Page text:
Thursday, June 7, 2012

You should not use split in production code

Recently I have stumbled on a problem with split function applied on list of factors. The issue is that it might produce wrong splits when splitting factors contain dots.
Here is the example of the problem. Invoking the following code:

df <- data.frame(x = rep(c("a", "a.b"), 3),
                 y = rep(c("b.c", "c"), 3),
                 z = 1:6)

split(df, df[,-3])

produces:

$a.b.c
    x   y z
1   a b.c 1
2 a.b   c 2
3   a b.c 3
4 a.b   c 4
5   a b.c 5
6 a.b   c 6

$a.b.b.c
[1] x y z
<0 rows> (or 0-length row.names)

$a.c
[1] x y z
<0 rows> (or 0-length row.names)

And we can see that incorrect splits were produced. The issue is that split uses interaction to combine list of factors passed to it. One can see this problem by invoking:

> interaction(df[,-3])
[1] a.b.c a.b.c a.b.c a.b.c a.b.c a.b.c
Levels: a.b.c a.b.b.c a.c

The problem might be not a huge issue in interactive mode, but in production code such behavior is a problem. There are three obvious ways to improve how split works:
  1. Rewriting split internals to avoid this problem;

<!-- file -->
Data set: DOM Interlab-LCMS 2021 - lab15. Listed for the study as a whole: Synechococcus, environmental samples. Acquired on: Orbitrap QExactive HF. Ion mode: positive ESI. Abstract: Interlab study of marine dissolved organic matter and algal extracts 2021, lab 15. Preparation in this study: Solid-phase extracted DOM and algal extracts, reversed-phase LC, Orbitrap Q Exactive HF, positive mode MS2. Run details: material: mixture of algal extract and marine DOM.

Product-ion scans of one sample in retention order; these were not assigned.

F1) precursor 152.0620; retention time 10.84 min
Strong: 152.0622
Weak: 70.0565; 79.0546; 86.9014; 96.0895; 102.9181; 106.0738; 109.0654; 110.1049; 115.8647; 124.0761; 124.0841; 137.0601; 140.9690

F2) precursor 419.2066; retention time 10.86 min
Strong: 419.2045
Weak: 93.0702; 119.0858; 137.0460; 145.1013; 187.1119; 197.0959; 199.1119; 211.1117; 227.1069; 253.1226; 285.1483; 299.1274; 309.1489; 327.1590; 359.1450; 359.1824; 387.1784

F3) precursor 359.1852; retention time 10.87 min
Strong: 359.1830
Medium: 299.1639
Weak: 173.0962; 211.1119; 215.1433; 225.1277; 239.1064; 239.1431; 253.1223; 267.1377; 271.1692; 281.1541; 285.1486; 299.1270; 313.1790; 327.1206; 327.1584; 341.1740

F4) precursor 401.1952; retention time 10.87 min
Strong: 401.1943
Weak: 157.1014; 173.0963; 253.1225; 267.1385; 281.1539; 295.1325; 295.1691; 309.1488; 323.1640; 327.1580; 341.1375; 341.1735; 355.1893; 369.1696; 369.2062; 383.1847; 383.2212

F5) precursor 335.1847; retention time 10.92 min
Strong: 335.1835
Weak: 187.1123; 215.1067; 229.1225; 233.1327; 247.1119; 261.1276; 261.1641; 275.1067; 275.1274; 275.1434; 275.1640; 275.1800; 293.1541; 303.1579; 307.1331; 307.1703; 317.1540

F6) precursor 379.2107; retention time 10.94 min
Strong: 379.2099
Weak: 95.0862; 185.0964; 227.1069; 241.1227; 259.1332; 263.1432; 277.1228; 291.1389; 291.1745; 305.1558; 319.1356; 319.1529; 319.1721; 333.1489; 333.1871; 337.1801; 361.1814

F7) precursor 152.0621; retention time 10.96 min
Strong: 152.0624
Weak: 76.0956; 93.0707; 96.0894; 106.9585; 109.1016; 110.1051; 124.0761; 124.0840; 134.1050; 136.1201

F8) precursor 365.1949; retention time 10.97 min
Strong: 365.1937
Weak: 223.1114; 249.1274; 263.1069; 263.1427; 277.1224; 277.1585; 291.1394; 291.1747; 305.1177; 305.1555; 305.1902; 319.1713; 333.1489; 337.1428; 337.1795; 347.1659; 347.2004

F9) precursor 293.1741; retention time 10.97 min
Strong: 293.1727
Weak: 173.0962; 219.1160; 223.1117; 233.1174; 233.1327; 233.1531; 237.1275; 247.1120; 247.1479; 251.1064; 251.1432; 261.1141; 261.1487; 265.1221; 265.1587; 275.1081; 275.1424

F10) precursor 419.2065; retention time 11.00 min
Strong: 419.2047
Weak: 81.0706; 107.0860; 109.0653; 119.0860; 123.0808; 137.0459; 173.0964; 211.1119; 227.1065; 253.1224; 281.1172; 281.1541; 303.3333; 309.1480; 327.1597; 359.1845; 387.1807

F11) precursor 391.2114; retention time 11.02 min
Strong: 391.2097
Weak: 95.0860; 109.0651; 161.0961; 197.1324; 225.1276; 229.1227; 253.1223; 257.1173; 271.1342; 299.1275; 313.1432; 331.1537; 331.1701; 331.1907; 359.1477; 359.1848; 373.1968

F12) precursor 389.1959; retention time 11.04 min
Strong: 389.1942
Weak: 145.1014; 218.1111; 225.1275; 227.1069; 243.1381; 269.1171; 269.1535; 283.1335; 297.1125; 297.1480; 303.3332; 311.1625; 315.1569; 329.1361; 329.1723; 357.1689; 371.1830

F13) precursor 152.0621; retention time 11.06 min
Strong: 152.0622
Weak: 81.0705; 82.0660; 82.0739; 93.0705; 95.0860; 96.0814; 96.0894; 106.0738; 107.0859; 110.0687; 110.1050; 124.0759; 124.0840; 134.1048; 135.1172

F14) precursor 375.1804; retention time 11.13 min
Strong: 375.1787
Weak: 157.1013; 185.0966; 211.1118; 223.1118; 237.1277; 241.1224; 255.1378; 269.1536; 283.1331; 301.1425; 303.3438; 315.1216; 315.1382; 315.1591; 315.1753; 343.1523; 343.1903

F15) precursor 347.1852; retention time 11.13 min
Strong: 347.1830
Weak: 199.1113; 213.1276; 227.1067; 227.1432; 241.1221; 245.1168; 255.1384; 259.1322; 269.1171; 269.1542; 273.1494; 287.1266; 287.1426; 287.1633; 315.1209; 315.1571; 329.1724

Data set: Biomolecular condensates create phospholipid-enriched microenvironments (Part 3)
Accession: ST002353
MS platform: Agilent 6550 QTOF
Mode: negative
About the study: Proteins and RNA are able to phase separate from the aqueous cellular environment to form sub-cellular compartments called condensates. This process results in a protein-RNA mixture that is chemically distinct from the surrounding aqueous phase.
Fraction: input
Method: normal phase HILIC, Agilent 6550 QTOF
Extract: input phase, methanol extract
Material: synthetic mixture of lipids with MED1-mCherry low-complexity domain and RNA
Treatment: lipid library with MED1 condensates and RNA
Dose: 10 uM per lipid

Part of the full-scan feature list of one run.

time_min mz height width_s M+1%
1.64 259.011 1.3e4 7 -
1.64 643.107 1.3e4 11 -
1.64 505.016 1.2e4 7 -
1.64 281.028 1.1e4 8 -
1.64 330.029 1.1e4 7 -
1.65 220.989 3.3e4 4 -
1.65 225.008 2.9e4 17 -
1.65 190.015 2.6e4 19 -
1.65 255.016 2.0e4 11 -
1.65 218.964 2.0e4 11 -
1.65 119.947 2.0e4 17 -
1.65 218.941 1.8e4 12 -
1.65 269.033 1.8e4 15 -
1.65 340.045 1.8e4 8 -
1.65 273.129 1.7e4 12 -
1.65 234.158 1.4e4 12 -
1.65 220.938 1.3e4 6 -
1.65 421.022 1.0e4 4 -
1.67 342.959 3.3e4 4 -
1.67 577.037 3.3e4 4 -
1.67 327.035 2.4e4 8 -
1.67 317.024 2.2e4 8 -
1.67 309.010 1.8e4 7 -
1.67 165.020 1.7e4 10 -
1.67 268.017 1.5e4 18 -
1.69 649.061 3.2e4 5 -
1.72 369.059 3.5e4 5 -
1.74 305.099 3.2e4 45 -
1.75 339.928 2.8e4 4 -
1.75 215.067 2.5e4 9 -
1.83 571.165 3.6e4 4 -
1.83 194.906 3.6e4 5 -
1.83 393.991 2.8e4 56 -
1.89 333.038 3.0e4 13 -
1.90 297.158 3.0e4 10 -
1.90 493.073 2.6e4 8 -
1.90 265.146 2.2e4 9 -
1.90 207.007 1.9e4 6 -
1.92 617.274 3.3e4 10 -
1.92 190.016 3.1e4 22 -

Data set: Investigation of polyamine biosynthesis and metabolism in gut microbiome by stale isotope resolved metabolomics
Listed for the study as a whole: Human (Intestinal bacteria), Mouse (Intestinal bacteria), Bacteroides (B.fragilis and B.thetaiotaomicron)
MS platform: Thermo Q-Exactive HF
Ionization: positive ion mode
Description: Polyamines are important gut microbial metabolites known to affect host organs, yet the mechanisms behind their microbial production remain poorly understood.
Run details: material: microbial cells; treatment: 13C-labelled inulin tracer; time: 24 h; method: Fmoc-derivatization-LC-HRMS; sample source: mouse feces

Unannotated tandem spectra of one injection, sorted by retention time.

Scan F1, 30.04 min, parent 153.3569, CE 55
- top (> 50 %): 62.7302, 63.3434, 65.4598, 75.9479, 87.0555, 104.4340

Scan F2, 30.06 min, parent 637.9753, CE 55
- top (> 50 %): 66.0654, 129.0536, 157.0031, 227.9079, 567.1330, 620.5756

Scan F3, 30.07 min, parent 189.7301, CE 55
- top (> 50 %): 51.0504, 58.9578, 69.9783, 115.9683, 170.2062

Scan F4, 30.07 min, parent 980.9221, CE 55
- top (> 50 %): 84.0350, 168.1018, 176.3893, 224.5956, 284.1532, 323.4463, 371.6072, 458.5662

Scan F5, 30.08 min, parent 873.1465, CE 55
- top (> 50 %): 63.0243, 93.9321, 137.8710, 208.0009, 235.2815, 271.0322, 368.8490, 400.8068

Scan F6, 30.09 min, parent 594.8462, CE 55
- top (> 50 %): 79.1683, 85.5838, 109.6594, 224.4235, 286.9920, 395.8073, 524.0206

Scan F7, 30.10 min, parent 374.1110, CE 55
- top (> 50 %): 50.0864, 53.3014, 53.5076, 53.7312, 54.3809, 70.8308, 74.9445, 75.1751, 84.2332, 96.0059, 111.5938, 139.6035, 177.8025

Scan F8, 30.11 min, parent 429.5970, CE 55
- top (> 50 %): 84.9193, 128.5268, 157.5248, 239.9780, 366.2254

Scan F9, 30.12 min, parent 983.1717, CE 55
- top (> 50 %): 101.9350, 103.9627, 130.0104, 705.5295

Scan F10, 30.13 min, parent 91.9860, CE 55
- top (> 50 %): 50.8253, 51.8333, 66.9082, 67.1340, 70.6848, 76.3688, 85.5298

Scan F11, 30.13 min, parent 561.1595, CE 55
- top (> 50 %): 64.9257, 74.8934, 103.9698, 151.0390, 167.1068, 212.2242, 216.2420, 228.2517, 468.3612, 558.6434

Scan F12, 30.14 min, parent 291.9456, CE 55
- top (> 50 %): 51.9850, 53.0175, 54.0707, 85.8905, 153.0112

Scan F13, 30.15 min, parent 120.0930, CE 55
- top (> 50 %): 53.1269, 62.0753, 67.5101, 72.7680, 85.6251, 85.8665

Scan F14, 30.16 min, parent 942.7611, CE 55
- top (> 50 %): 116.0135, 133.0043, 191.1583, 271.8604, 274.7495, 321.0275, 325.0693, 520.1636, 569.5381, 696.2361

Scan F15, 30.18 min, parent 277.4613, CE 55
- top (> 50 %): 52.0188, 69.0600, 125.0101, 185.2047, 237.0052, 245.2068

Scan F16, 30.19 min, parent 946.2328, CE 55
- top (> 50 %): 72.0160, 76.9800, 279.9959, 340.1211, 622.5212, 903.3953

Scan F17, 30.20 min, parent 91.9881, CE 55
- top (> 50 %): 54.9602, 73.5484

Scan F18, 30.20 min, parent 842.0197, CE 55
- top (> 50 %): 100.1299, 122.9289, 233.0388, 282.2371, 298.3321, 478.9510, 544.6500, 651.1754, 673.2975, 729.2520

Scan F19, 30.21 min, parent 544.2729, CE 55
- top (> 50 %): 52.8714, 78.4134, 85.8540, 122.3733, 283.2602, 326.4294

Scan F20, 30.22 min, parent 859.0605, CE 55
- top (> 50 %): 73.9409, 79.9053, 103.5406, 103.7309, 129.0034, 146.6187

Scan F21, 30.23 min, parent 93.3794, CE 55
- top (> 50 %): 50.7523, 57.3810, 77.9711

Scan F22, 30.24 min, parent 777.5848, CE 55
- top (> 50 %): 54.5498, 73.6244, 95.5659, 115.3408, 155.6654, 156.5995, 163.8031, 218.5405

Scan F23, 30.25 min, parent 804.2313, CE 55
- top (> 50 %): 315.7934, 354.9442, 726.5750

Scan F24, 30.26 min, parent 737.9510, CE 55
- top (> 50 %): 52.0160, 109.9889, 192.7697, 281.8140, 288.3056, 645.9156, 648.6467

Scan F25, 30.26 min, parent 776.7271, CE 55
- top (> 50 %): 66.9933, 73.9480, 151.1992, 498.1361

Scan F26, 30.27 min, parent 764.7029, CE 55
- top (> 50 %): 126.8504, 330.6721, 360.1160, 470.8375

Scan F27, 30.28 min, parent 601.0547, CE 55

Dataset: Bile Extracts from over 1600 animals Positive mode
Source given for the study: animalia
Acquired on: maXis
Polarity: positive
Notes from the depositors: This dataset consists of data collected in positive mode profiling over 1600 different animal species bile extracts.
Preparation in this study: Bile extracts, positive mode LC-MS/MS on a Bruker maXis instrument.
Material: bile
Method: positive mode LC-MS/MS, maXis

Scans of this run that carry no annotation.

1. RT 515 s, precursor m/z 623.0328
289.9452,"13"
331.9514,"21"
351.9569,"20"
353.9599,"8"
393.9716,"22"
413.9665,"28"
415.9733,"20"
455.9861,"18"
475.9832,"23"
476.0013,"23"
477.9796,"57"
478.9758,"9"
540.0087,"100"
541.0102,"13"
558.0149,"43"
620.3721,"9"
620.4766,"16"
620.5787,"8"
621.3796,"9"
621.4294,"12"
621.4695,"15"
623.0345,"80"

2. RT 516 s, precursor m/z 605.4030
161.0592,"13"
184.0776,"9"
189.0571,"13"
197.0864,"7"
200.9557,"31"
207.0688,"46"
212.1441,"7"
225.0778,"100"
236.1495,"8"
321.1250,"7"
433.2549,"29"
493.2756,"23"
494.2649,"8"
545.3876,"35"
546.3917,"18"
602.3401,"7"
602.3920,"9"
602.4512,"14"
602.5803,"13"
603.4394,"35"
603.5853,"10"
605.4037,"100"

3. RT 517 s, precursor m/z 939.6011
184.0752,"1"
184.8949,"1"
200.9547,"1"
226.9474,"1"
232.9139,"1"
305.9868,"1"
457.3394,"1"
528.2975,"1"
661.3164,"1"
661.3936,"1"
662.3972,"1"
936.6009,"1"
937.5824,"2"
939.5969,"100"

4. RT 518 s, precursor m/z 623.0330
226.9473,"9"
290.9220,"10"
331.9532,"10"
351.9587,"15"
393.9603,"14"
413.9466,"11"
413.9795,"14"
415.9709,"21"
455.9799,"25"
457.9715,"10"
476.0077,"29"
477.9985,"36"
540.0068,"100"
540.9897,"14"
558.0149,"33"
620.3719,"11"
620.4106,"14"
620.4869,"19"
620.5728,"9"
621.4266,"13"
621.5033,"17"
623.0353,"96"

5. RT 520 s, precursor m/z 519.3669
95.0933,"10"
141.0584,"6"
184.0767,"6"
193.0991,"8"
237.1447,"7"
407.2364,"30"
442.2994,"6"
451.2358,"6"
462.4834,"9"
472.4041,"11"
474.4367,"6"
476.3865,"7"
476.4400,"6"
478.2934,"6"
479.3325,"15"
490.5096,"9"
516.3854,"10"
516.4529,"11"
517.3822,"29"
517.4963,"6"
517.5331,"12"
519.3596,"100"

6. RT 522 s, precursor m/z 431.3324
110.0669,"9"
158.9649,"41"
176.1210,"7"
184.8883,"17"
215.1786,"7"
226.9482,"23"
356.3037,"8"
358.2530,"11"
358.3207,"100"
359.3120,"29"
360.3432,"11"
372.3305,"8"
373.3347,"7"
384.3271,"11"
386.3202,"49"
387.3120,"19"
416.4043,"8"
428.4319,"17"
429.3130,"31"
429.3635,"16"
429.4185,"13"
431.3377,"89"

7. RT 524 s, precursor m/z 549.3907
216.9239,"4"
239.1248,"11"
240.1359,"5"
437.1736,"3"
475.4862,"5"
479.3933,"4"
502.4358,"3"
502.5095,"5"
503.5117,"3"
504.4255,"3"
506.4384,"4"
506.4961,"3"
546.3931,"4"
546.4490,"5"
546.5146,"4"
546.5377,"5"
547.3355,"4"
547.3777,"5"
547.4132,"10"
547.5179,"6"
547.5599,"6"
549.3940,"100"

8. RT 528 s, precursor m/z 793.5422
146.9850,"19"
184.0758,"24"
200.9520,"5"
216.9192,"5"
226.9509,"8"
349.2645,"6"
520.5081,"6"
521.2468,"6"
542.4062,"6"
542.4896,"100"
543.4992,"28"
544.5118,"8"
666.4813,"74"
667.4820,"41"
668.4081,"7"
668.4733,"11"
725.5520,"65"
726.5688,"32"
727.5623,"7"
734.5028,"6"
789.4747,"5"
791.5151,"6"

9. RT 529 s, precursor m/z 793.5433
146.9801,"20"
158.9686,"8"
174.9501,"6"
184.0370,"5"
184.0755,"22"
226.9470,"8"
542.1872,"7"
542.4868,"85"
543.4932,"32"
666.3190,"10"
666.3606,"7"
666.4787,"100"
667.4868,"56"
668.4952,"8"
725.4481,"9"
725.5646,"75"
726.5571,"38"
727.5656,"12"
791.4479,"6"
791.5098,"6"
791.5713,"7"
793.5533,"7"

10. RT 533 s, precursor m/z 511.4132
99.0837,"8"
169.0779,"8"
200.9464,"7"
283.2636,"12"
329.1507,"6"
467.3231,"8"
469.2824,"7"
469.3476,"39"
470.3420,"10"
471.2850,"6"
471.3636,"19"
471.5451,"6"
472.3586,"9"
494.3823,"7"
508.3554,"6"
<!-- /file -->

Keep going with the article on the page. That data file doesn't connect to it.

2. Allow passing  sep parameter to split that would be further passed to  interaction;
  3. Warning if resulting number of levels in combined factor does not equal the multiplication of number of levels of combined factors (assuming drop = F option).
Until this issue is solved there is a workaround using split and two other options using by and dlply (from plyr package):

#Workaround
split(df, lapply(df[,-3], as.integer))

#Alternative 1
by(df, df[,-3], identity)

#Alternative 2
library(plyr)
dlply(df,.(x,y))

4 comments:

  1. You're mistaken. There is nothing wrong with split(). You're just expecting it to behave differently than it was intended. split() was _specifically_ intended to split on the interaction of the list of factors you provide it. So the output you see is exactly correct.

    The issue is that you want a function that splits sequentially, first by one factor, and then the resulting pieces by the next factor, etc. As you note, there are other functions that do this. So your problem came from misusing split; it simply shouldn't be used in the manner your trying to use it!

    ReplyDelete
    Replies
    1. In such a case I would like split at least to accept sep parameter exactly like interaction accepts it.

      I would also like to know an example of the situation when such a behavior is expected. That is - when using split function we would like to have two factors combined like in my exaplme? I was unable to find one - this was the reason for writing of this post.

      Delete
  2. I often use colsplit from the reshape2 package for similar tasks. maybe give it a try

    ReplyDelete
  3. For what it's worth, a sep operator was added to r-devel on June 26 by Brian Ripley in response to a bug report: I'm not sure whether this has made it into a patched/release version yet or not.

    ReplyDelete